Chapter 12 - Chapter
12
Study
Guide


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Unformatted text preview: Chapter
12
Study
Guide
 Reaction
Rate:
the
rate
of
the
reaction,
how
quickly
a
reaction
will
go
to
 completion
(Example:
Think
of
it
as
MPH
for
chemicals)
 Collision
Theory:
theory
that
states
in
order
for
a
reaction
to
occur,
there
must
 be
a
collision
of
molecules,
molecules
must
have
enough
energy
to
overcome
 the
“energy
barrier”,
and
molecules
must
be
in
proper
orientation
 Activation
Energy:
Minimum
amount
of
energy
needed
to
overcome
the
 energy
barrier
 (Ex:
The
min.
 Amount
of
work
 You
need
to
do
to
 Pass
a
class.)
 Things
that
affect
reaction
 rates:
 Concentration:

increasing
concentration
increases
reaction
rates,
because
a
 larger
number
of
collisions
occur.
 Surface
area:

increasing
surface
area
of
a
solid
increases
reaction
rates
 because
as
surface
area
increases,
the
number
of
atoms
exposed
increases
as
 well,
allowing
more
collisions.
 Temperature:

a
temperature
increase
increases
the
average
kinetic
energy.

A
 increase
in
kinetic
energy
causes
more
collisions
to
occur,
and
also
increases
 the
fraction
of
effective
collisions.


 
 Reason
fraction
of
effective
collisions
increases:

the
increase
in
kinetic
 energy
allows
more
molecules
to
break
the
energy
barrier.

In
other
words,
 more
molecules
meet
the
activation
energy
requirement.
 Fraction
of
effective
collisions:

(the
number
of
effective
collisions)/(total
 collisions)
 Catalyst:
something
that
alters
the
pathway
in
which
a
reaction
occurs
without
 itself
being
consumed
in
the
reaction.
(Example:
Think
about
this.
You
need
to
 travel
a
10
mile
road
which
curves.
A
catalyst
would
be
like
a
shortcut
which
 cuts
6
miles
off
the
original
distance
but
gets
you
to
the
same
place.)
 
 Intermediate:

something
that
forms
temporarily
during
a
reaction,
 accompanying
a
catalyst.
 
 Ex:

Step
1)
O3(g)
+
Cl(g)
­>
ClO(g)
+
02
 
 Step
2)

ClO(g)
+
O3(g)
­>
Cl(g)
+
2O2(g)
 Overall:
2O3(g)
+
Cl(g)
+
ClO(g)
­>
ClO(g)
+
Cl(g)
+
3O2(g)
 Net:

2O3(g)

­­>

3O2(g)
 ClO
is
the
intermediate
in
this
reaction,
and
Cl
is
the
catalyst.

Cl
is
in
both
 reactants
and
products,
so
it
is
not
consumed
in
the
reaction.

ClO
is
the
 intermediate
because
it
is
temporarily
created
during
the
reaction
and
then
 consumed
in
Step
2.
 Chemical
Equilibrium
 Chemical
equilibrium:
state
in
a
chemical
reaction
where
concentrations
of
 the
reactants
and
products
remain
constant.

Products
are
converted
to
 reactants
at
an
equal
rate
as
reactants
are
converted
to
products.
(Example:
 The
mall
with
two
floors.
You
have
the
same
#
of
people
on
both
floors.
 However,
two
people
decide
to
leave
the
2nd
floor
while
two
people
come
up
 there.
As
long
as
the
number
is
the
same
on
both
floors,
equilibrium
is
 maintained.
It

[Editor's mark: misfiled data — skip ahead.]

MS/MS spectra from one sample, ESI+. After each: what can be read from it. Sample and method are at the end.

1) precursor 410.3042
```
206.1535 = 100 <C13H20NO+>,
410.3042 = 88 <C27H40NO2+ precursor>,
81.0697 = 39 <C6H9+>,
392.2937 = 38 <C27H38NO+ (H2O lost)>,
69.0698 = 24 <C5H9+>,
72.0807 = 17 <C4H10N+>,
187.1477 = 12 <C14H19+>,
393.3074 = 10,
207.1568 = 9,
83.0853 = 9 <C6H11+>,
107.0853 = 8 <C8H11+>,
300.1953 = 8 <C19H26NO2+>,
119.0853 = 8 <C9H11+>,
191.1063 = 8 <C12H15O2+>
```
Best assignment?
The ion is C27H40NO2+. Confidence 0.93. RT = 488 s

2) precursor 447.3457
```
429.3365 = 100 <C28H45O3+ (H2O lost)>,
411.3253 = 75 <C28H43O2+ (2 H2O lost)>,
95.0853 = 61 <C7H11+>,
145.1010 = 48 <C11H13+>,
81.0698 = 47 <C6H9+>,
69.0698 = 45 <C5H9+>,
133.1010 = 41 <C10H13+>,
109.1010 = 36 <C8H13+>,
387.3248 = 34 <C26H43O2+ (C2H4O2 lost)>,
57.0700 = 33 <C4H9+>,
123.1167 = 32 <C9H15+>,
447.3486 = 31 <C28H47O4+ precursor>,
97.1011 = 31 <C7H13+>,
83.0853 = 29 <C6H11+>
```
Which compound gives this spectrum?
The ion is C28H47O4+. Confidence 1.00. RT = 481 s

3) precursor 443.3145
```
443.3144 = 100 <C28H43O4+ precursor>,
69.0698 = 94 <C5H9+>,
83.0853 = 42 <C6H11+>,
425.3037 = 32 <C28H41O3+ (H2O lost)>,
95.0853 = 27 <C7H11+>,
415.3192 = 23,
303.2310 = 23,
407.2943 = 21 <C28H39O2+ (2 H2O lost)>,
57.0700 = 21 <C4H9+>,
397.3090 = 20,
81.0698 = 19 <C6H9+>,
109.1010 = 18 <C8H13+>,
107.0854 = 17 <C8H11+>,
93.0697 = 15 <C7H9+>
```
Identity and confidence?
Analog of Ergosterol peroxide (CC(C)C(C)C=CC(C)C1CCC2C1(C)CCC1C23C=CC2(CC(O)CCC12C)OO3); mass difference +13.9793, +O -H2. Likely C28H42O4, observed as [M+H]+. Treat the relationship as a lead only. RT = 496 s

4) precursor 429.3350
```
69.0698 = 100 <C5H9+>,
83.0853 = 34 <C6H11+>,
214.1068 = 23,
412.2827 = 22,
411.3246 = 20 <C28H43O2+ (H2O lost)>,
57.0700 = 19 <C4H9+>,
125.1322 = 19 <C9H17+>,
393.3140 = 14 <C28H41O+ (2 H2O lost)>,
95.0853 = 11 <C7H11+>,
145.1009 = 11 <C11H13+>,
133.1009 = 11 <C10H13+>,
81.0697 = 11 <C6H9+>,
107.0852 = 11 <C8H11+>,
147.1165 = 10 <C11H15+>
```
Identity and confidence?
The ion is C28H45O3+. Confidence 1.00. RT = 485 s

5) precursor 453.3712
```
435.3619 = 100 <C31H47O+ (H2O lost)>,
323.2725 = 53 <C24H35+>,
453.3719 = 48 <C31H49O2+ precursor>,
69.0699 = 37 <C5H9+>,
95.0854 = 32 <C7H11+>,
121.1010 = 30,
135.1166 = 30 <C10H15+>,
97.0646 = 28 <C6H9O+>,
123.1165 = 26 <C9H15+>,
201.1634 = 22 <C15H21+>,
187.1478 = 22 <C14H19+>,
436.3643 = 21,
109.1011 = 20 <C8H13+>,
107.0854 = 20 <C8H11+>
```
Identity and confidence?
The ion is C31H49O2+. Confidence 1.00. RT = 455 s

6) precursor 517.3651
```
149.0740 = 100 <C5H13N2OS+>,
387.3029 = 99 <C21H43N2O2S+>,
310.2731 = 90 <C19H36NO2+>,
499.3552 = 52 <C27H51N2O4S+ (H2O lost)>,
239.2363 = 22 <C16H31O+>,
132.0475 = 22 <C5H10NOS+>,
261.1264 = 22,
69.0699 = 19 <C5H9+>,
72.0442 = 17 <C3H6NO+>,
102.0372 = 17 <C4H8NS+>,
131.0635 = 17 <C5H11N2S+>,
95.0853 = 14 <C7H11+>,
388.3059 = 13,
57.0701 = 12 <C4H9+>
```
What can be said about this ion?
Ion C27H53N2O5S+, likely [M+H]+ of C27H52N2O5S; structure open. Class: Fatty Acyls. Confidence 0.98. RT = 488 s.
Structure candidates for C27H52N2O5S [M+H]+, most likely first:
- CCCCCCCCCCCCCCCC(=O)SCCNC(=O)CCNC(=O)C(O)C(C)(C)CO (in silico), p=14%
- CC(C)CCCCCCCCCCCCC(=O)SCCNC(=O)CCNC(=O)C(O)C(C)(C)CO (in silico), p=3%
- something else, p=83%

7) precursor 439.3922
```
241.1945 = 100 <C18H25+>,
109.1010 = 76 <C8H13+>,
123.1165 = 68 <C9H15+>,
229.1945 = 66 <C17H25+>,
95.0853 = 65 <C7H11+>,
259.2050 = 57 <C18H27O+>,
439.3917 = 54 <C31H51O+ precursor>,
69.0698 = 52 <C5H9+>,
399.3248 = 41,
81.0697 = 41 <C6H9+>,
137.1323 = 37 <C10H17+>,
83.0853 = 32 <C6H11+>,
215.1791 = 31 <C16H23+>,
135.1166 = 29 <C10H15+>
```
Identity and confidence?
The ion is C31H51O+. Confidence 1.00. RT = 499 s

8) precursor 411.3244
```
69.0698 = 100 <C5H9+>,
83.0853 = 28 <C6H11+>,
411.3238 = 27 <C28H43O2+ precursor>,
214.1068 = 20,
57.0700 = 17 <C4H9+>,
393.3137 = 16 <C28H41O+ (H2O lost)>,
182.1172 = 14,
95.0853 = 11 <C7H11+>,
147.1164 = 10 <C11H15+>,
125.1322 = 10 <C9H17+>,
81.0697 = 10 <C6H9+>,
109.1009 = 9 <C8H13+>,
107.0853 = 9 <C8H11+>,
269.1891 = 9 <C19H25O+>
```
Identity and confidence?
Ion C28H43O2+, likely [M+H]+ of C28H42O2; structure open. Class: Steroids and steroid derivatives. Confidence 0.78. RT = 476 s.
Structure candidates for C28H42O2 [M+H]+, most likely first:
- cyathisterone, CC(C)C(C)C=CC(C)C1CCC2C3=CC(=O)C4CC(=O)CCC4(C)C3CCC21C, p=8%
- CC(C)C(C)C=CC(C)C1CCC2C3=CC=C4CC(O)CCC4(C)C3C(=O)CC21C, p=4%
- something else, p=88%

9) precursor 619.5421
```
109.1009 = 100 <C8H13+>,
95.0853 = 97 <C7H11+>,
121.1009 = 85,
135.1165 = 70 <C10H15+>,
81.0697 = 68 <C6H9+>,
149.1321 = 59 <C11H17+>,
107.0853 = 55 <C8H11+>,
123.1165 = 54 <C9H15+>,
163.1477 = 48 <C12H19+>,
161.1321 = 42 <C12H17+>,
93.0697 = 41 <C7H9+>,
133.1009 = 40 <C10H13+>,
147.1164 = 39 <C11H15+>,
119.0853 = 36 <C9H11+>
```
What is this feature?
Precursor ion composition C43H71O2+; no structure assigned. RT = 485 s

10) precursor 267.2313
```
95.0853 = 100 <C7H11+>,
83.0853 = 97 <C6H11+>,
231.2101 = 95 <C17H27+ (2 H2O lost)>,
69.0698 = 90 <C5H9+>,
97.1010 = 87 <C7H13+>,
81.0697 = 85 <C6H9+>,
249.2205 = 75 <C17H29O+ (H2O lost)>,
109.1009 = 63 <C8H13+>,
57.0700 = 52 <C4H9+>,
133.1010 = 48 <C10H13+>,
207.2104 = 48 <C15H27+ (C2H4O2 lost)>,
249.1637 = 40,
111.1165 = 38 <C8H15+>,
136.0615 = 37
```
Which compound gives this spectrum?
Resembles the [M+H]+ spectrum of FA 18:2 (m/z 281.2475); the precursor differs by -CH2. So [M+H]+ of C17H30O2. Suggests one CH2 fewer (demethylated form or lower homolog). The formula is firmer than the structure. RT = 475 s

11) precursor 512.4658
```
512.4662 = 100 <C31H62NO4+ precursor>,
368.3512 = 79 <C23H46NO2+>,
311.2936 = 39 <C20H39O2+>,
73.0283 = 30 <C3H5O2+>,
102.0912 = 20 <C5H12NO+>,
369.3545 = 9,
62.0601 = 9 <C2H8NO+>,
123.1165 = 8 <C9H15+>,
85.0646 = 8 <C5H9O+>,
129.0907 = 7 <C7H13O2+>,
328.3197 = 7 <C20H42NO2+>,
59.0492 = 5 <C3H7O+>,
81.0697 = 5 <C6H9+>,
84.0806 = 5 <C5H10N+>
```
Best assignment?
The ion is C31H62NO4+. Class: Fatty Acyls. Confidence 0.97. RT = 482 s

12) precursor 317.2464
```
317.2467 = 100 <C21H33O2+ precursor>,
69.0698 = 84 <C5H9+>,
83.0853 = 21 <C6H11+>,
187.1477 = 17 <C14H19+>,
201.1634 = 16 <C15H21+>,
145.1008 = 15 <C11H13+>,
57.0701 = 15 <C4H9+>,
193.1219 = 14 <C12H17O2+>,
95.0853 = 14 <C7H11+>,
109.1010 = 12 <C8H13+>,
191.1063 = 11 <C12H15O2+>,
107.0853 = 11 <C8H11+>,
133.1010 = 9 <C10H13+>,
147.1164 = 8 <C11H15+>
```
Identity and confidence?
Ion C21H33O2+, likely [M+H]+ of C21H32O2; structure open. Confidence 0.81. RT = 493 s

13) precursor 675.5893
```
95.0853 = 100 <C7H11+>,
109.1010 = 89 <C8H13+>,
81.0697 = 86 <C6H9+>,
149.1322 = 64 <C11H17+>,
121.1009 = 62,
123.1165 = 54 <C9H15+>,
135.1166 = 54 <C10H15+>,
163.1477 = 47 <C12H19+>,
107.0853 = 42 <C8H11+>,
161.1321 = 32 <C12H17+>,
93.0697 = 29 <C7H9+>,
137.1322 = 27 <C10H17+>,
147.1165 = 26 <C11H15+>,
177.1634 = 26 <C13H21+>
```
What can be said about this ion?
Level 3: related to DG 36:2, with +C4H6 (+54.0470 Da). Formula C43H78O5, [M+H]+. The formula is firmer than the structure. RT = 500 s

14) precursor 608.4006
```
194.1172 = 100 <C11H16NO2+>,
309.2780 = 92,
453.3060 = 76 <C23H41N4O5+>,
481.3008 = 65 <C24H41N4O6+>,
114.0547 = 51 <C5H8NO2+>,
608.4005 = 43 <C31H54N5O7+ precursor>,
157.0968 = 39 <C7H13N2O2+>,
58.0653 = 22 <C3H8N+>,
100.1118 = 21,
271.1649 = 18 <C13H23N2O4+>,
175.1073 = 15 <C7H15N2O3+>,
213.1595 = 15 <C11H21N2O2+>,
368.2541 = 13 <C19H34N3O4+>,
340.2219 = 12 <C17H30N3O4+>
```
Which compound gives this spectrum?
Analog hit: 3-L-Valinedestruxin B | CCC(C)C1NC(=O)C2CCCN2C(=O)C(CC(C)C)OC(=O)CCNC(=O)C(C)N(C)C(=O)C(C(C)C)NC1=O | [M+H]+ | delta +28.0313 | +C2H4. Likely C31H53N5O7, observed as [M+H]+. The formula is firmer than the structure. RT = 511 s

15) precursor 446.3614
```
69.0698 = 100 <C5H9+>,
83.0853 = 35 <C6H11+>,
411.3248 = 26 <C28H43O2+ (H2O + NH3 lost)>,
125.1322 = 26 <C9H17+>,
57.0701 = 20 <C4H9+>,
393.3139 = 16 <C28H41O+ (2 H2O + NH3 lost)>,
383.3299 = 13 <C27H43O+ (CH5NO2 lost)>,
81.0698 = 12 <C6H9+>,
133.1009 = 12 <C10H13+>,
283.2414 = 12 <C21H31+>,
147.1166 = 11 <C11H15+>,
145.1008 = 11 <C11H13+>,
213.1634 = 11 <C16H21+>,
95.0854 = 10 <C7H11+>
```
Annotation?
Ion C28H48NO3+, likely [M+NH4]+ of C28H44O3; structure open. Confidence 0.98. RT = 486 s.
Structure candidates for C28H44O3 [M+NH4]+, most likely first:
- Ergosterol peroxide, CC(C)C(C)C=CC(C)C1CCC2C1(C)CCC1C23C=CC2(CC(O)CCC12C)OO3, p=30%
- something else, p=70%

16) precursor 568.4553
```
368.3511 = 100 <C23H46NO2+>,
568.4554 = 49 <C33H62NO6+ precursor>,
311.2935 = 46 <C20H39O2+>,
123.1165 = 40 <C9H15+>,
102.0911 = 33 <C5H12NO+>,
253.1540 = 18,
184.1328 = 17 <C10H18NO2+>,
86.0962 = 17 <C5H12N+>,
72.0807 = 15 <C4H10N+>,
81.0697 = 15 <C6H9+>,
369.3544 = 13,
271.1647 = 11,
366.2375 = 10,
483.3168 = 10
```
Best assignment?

doesn’t
have
to
be
the
same
people.)
 Equilibrium
Constant
Expression:
aA
+bB
 
cC
+
dD
 
 [C]c
[D]d
 Keq
=
 ______________
 
 [A]a
[B]b
 Keq
>
1

Products
are
favored
(lies
to
the
right)
 Keq
<
1
Reactants
are
favored
(lies
to
the
left)
 Keq
=
1
Similar
amounts
of
reactants
and
products
(lies
in
middle)
 Homogeneous
equilibrium:

equilibrium
in
which
reactants
and
products
are
 in
the
same
physical
state
(solid,
gas,
liquid)
 Heterogeneous
equilibrium:

equilibrium
in
which
reactants
and
products
are
 in
different
physical
states.
 In
heterogeneous
equilibriums,
solids
and
liquids
are
not
included
in
the
 equilibrium
constant
equation.


 CO(g)
+
H20(l)

 
CO2(g)
+
H2(g)
 Keq
=
[H2][CO2]

/
[CO]
 H20
is
not
included
because
it
is
not
a
gas
or
aqueous
and
because
it
is
a
pure
 substance.
 Le
Chatelier’s
Principle
 Le
Chatelier’s
Principle:
if
a
system
at
equilibrium
is
disrupted,
it
shifts
to
 establish
a
new
equilibrium.
(Example:
Let’s
say
you
have
a
scale
where
one
of
 the
sides
is
heavier
than
the
other.
You
want
to
equal
out
the
sides
so
you
take
 some
weight
from
the
heavier
side
and
move
it
to
the
lighter
side.
That’s
what
 happens
chemically
in
equilibrium
except
you
don’t
have
to
do
anything.)
 
 
 A(g)
+
B(g)

C(g)
+
D(g)
 
 Equilibrium
Shifts
due
to
Concentration
Changes
 Add
reactant,
equilibrium
shifts
right
 Add
Product,
equilibrium
shifts
left
 Remove
Reactant,
equilibrium
shifts
left
 Remove
product,
equilibrium
shifts
right
 
 Equilibrium
Shifts
Due
to
Volume
Change
 Relative
Number
of
 Gaseous
Molecules
 in
Balanced
 Equation
 Reactants
<
 products
 Reactants
>
 products
 Reactants
=
 products
 Example
 Increase
Volume
 Decrease
Volume
 N204(g)
 
2NO2(g)
 N2(g)
+
3H2
 
 2NH3(g)
 2NO(g)
 
N2(g)
+
 O2(g)
 Shift
right
 Shift
left
 No
Shift
 Shift
Left
 Shift
right
 No
Shift
 
 Effects
of
Temperature
Changes
on
the
Position
of
Equilibrium
 Type
Of
Reaction
 Endothermic
 Reaction
 Exothermic
 Reaction
 Equation
 Heat
+
A
+
B

C
+
 D
 A
+
B

C
+
D
+
 Heat
 Increase
 Temperature
 Shift
right.

Keq
 increases.
 Shift
left.

Keq
 decreases.
 Decrease
 Temperature
 Shift
left.

Keq
 decreases.
 Shift
right.

Keq
 increases.
 Treat
heat
like
another
reactant
or
product.


Increasing
heat
on
one
side
will
shift
the
 equilibrium
to
the
other,
and
removing
it
on
one
side
will
shift
equilibrium
toward
that
 side.
 
 ...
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